Follow the trail blazed by Bilbao Port Authority and appeal to the European Union’s law courts to make your case. This is the last resort. Perhaps there’s no other way around it for a country that, unlike Spain, has refused to unconditionally adhere to the EU’s request to apply corporate income tax (IRES) to Port Authorities’ economic activities.
Francesco Maria di Majo’s complex mediation starts here and from the awareness that Italy has now played almost all its cards. “It is difficult to imagine that Brussels will go back on its tracks” affirms the president of Civitavecchia Port Network Authority who, in Assoporti, has an important mandate on relations with the European Union.
Under Article 108(2) TFEU and Article 22 of Council Regulation 1589/2015, the Commission concluded that the exemption from corporation tax applicable to port authorities constitutes unlawful State aid.
The truth lies in the vast amount of legal documentation that the EU and the European Court of Justice itself have produced on the issue. France, Belgium, and now Madrid: the comparison with these countries (whose ports pay taxes) pins Italy to an unsafe future, exposing it to a very high risk of infringement proceedings.
The possibility of a conciliation with Brussels is therefore ruled out. There is only one option left: to follow Bilbao i.e. to oppose the European Commission’s decision.
“It’s an obstacle course,” admits Mr di Majo, who envisages two possibilities.
The first is that Assoporti should participate in the proceedings as an ad adiuvandum speaker. “Such a position, however, would clash with the European Court’s very restrictive procedural rules; the Association would have to demonstrate a legally plausible interest in a favorable outcome of the dispute.”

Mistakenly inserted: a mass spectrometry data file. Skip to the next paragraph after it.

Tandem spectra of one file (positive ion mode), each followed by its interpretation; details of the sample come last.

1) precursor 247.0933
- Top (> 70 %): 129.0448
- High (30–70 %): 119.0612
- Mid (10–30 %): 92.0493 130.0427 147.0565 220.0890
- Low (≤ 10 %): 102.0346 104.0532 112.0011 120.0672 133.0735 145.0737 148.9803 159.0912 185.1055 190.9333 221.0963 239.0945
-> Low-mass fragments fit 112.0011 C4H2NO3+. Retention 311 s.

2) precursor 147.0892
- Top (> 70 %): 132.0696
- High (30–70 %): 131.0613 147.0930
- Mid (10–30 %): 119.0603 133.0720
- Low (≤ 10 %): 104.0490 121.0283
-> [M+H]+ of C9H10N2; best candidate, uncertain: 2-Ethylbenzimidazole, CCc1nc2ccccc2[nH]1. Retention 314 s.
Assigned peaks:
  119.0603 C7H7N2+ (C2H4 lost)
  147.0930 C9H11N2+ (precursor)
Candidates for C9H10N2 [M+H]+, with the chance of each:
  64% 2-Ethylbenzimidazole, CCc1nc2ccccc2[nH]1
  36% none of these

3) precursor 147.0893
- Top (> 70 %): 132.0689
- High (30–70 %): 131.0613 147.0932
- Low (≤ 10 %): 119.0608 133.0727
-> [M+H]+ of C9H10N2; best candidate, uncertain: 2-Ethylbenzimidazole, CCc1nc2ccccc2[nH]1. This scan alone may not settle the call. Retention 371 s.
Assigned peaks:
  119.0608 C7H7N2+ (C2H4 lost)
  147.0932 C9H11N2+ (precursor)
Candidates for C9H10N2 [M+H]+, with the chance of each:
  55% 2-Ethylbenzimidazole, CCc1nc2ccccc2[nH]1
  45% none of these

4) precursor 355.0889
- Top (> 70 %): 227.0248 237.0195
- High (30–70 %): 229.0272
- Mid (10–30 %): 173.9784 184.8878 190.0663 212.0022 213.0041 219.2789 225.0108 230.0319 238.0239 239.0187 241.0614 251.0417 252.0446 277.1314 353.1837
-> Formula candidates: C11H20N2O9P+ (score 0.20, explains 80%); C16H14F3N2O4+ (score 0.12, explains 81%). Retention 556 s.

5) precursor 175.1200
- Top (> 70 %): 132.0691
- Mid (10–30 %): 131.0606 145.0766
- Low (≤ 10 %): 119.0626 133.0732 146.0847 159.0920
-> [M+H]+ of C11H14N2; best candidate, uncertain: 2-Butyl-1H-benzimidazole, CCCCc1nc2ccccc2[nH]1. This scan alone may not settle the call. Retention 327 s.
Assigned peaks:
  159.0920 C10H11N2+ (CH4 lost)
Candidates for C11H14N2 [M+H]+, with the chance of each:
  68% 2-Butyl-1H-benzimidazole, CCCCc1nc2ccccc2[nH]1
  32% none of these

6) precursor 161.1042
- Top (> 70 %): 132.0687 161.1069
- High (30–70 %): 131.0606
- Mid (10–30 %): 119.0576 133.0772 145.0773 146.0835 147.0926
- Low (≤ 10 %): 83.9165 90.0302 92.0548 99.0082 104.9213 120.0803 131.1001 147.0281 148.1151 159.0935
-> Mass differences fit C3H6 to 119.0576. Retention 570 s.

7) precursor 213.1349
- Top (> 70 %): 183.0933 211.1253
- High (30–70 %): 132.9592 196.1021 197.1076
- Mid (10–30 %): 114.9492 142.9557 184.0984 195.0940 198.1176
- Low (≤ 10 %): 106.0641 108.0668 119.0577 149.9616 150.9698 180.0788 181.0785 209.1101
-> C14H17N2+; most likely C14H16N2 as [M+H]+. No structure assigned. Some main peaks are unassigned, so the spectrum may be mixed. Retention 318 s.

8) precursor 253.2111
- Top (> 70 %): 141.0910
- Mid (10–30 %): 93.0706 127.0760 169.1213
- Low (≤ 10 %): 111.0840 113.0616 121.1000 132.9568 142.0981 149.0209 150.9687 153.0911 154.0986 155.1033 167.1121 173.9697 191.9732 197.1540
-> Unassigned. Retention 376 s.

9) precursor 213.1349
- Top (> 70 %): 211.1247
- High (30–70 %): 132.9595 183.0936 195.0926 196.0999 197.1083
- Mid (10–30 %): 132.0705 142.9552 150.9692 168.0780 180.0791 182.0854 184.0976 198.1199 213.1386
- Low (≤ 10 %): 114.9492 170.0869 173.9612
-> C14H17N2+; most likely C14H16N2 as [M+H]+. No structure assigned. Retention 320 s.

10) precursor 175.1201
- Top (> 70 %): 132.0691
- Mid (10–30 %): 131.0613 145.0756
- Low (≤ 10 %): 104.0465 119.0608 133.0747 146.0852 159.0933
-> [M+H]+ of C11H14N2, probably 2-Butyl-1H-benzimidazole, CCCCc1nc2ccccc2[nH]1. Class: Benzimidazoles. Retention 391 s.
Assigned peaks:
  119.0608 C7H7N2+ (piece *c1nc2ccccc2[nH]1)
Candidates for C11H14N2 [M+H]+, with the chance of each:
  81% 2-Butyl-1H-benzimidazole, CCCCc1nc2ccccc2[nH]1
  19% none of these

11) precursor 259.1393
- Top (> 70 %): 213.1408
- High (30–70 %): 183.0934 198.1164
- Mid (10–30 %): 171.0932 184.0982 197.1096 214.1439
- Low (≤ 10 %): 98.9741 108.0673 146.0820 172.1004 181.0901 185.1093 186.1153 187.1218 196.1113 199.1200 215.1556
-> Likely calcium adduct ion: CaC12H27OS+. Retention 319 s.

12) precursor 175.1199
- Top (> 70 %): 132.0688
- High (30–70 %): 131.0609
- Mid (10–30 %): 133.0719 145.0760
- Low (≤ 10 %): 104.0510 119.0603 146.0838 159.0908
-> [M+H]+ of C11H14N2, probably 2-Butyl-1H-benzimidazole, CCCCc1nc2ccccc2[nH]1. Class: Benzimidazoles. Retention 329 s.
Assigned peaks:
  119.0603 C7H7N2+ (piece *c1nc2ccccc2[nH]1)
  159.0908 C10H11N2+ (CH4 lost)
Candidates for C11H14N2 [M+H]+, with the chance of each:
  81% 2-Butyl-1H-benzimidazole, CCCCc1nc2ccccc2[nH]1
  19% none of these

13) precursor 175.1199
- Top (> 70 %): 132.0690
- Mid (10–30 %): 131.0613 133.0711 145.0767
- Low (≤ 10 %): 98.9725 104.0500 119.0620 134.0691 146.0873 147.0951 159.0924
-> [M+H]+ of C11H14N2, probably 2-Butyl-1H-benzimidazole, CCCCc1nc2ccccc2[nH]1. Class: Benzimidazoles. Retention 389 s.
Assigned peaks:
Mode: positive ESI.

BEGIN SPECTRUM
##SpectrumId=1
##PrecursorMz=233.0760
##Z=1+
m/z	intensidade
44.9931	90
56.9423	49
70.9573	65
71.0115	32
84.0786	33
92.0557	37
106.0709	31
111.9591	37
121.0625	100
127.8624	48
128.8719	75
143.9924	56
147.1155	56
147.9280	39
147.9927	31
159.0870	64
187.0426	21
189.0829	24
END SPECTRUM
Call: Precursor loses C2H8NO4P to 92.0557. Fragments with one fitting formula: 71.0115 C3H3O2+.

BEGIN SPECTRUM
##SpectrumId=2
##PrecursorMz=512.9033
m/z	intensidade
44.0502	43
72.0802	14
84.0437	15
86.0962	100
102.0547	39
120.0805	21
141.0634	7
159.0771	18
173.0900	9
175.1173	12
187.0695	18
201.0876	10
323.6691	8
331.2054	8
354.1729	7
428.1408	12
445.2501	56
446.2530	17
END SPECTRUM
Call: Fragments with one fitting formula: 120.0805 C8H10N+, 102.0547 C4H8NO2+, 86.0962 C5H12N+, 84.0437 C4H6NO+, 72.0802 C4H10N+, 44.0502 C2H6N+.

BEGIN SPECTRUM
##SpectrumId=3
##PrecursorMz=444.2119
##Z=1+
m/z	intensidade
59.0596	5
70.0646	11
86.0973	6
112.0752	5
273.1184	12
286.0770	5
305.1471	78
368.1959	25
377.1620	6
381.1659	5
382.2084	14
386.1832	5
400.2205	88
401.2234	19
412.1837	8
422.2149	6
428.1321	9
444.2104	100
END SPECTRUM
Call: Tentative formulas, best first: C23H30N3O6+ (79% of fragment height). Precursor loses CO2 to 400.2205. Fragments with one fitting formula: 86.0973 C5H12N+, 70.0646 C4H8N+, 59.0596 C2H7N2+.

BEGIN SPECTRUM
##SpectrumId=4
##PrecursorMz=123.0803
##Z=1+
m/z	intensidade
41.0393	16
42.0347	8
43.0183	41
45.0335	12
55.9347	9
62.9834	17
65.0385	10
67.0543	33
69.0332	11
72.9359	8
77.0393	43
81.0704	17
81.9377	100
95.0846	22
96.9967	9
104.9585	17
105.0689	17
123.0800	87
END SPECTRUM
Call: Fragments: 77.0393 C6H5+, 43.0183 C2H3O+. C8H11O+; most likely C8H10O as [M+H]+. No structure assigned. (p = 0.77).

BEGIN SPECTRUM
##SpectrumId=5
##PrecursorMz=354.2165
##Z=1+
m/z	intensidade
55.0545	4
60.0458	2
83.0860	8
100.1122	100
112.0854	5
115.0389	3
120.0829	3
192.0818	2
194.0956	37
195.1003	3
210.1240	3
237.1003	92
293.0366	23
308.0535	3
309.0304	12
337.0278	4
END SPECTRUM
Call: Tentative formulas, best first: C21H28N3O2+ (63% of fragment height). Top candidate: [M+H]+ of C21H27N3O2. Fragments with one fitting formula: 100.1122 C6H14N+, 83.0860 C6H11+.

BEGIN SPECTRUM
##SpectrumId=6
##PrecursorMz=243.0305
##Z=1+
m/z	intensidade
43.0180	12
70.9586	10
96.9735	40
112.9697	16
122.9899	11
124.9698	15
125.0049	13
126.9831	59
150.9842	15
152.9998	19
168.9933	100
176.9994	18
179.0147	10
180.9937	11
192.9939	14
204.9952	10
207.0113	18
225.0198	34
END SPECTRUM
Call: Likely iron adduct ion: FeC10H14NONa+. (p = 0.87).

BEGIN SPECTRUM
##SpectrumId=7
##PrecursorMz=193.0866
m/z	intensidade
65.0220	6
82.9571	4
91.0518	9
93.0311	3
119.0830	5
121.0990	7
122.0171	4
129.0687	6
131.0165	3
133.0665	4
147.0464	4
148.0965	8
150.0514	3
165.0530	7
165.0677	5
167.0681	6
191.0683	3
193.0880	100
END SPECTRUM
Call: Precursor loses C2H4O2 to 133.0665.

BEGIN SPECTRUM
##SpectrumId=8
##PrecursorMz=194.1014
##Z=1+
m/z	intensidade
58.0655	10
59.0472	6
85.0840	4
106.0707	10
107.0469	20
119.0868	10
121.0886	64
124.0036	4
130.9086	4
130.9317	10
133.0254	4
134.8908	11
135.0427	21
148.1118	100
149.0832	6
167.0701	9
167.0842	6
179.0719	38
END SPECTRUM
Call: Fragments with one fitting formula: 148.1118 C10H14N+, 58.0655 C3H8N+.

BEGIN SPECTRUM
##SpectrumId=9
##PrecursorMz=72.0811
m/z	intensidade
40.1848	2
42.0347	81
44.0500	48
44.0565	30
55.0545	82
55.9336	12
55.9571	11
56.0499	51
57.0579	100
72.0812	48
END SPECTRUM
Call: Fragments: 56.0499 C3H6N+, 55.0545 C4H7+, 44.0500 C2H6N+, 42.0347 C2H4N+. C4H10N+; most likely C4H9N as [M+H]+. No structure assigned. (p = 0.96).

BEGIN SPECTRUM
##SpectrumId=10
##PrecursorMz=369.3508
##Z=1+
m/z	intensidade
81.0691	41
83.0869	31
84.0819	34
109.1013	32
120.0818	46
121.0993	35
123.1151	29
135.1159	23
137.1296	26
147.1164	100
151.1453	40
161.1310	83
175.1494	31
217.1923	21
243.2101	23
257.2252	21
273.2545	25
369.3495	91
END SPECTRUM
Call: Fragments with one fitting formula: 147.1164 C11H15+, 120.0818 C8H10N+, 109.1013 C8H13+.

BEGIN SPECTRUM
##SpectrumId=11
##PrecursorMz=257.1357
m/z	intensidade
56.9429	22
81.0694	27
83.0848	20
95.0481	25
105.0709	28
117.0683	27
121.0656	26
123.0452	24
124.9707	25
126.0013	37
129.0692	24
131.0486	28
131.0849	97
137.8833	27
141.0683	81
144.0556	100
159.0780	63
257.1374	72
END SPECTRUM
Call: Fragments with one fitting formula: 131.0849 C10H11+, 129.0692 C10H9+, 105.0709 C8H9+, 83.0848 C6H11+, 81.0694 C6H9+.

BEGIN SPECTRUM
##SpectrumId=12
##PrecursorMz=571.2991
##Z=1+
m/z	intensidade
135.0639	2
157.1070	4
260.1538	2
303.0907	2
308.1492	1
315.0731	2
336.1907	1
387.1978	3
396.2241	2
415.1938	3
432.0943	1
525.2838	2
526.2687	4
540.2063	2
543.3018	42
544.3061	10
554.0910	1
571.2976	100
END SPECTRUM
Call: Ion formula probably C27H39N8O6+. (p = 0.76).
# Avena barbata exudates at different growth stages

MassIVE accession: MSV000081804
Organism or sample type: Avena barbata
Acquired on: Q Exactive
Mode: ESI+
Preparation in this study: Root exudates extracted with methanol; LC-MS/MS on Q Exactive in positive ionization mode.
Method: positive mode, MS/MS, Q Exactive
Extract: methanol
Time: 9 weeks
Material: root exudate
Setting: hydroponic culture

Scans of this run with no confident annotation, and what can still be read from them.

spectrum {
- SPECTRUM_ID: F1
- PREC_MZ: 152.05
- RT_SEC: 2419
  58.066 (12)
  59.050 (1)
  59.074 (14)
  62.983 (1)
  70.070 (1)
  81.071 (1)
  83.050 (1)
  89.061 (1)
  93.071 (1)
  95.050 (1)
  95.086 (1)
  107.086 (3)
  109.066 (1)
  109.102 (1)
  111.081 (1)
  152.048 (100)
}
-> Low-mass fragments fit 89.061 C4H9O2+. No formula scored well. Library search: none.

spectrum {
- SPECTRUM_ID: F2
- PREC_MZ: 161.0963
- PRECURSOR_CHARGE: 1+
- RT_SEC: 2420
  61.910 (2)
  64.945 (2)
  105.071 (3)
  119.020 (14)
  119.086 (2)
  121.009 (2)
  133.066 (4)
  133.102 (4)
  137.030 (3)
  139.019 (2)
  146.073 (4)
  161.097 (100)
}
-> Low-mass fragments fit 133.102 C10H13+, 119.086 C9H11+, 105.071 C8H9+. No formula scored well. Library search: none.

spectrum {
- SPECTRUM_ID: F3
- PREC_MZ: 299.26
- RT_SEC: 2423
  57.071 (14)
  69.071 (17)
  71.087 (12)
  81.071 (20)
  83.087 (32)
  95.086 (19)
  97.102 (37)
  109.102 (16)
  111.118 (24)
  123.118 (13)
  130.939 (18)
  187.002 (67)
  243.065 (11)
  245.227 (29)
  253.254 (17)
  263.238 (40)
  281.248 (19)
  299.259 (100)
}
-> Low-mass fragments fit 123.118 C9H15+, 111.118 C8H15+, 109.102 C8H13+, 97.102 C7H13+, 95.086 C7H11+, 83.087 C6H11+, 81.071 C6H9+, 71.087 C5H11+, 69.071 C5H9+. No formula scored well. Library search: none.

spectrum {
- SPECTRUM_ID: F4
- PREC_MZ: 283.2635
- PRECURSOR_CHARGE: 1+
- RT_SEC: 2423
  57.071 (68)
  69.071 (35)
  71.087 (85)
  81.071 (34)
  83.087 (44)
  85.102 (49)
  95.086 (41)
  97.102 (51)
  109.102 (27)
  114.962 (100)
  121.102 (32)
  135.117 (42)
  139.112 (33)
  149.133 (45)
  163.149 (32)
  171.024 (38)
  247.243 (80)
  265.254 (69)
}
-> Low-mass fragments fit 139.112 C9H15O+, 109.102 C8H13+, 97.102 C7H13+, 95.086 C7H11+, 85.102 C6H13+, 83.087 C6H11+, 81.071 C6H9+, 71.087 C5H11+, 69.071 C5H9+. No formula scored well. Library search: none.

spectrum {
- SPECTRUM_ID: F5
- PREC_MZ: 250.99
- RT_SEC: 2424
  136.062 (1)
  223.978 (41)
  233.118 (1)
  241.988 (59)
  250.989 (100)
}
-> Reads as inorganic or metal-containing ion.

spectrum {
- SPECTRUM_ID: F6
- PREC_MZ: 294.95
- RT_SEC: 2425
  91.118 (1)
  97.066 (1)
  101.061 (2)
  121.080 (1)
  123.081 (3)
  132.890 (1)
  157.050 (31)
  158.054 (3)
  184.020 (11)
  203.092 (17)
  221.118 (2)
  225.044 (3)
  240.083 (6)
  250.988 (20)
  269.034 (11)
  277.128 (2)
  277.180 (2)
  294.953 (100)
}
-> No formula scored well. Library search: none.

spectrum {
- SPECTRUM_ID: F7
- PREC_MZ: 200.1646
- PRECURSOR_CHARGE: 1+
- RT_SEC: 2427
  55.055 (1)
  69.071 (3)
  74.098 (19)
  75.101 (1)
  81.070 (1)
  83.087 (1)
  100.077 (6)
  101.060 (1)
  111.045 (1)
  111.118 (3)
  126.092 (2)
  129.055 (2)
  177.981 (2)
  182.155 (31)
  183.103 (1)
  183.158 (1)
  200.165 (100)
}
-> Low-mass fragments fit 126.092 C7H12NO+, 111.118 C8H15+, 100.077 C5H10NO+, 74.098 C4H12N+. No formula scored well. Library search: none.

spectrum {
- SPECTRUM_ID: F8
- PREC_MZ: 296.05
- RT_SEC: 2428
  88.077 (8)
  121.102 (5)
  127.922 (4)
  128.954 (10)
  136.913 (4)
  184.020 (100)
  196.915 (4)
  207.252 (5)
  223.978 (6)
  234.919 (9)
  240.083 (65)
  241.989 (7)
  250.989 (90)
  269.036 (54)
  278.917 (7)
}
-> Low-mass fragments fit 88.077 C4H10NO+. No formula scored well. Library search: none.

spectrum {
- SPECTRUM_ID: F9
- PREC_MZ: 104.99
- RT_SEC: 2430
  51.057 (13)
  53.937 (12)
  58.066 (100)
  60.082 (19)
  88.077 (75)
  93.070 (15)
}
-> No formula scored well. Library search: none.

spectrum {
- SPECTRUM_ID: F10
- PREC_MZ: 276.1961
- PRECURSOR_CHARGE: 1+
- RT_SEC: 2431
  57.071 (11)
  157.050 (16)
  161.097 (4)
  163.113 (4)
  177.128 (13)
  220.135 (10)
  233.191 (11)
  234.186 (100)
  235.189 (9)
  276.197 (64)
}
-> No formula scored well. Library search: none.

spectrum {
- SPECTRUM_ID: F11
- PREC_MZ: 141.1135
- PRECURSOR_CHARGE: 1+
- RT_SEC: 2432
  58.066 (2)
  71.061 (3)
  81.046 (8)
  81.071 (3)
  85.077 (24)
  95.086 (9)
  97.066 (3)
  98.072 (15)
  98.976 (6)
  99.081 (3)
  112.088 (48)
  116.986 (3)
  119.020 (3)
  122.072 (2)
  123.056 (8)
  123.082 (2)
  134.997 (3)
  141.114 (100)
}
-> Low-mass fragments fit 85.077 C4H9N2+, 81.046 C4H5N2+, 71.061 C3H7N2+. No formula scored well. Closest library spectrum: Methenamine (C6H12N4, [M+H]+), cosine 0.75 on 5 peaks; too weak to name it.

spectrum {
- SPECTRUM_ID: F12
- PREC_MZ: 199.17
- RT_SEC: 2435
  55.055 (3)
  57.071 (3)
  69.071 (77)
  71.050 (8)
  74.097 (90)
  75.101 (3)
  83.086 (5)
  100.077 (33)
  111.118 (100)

The second is that it is the Government itself should intervene alongside the Basque Port Authority. “In this case, however, we would risk a diplomatic incident with Spain, as the Basque Port Authority has gone against Spain’s decisions, in some way.”
Whatever way you look at it, in short, Italy risks being snubbed with a two of spades from Brussels. However, tertium non datur: There are no other options left.
But why is the Bilbao appeal so important? Mr. di Majo sums it up like this: “the applicant claims that the exemption from corporation tax not only does not constitute an advantage but, on the contrary, allows the Port Authority to tackle investments of public interest which, otherwise, would have to be borne by the State.”
Like the Italian Port Authorities, the Iberian ones support themselves on the basis of the financial autonomy principle. “Such a principle implies that the revenues from the state port system’s daily activities should be used to cover not only operating expenses but also the need for new investments that allow ports to remain competitive”.
The concept, after all, is simple: Since Port Network Authorities have to meet essential infrastructure obligations, tax exemption from IRES does not give them an economic advantage. “‘In this respect, I agree with what the Bilbao Authority argued in its appeal, namely that the tax benefits would serve no other purpose than to compensate the port authority for the financial disadvantage of having to cater for infrastructure investments of public interest’.
But even if the tax exemption from corporate income tax were to be considered as State aid, “such a measure could be declared compatible in the light of the cases provided for in Article 107(3) TFEU, as also set out in the recent General Block Exemption Regulation (GBER) No 1084 of 2017 on aid to port and airport infrastructure.”
“Our resolution must be this: to make the EU understand that all the investments by Port Authorities go towards safeguarding the accessibility of ports and their competitiveness, regardless of who the private users are.”
All roads lead to Bilbao, then. It remains to be seen who will make the first move: Assoporti or the Italian Government, and what the consequences will be.
Translation by Giles Foster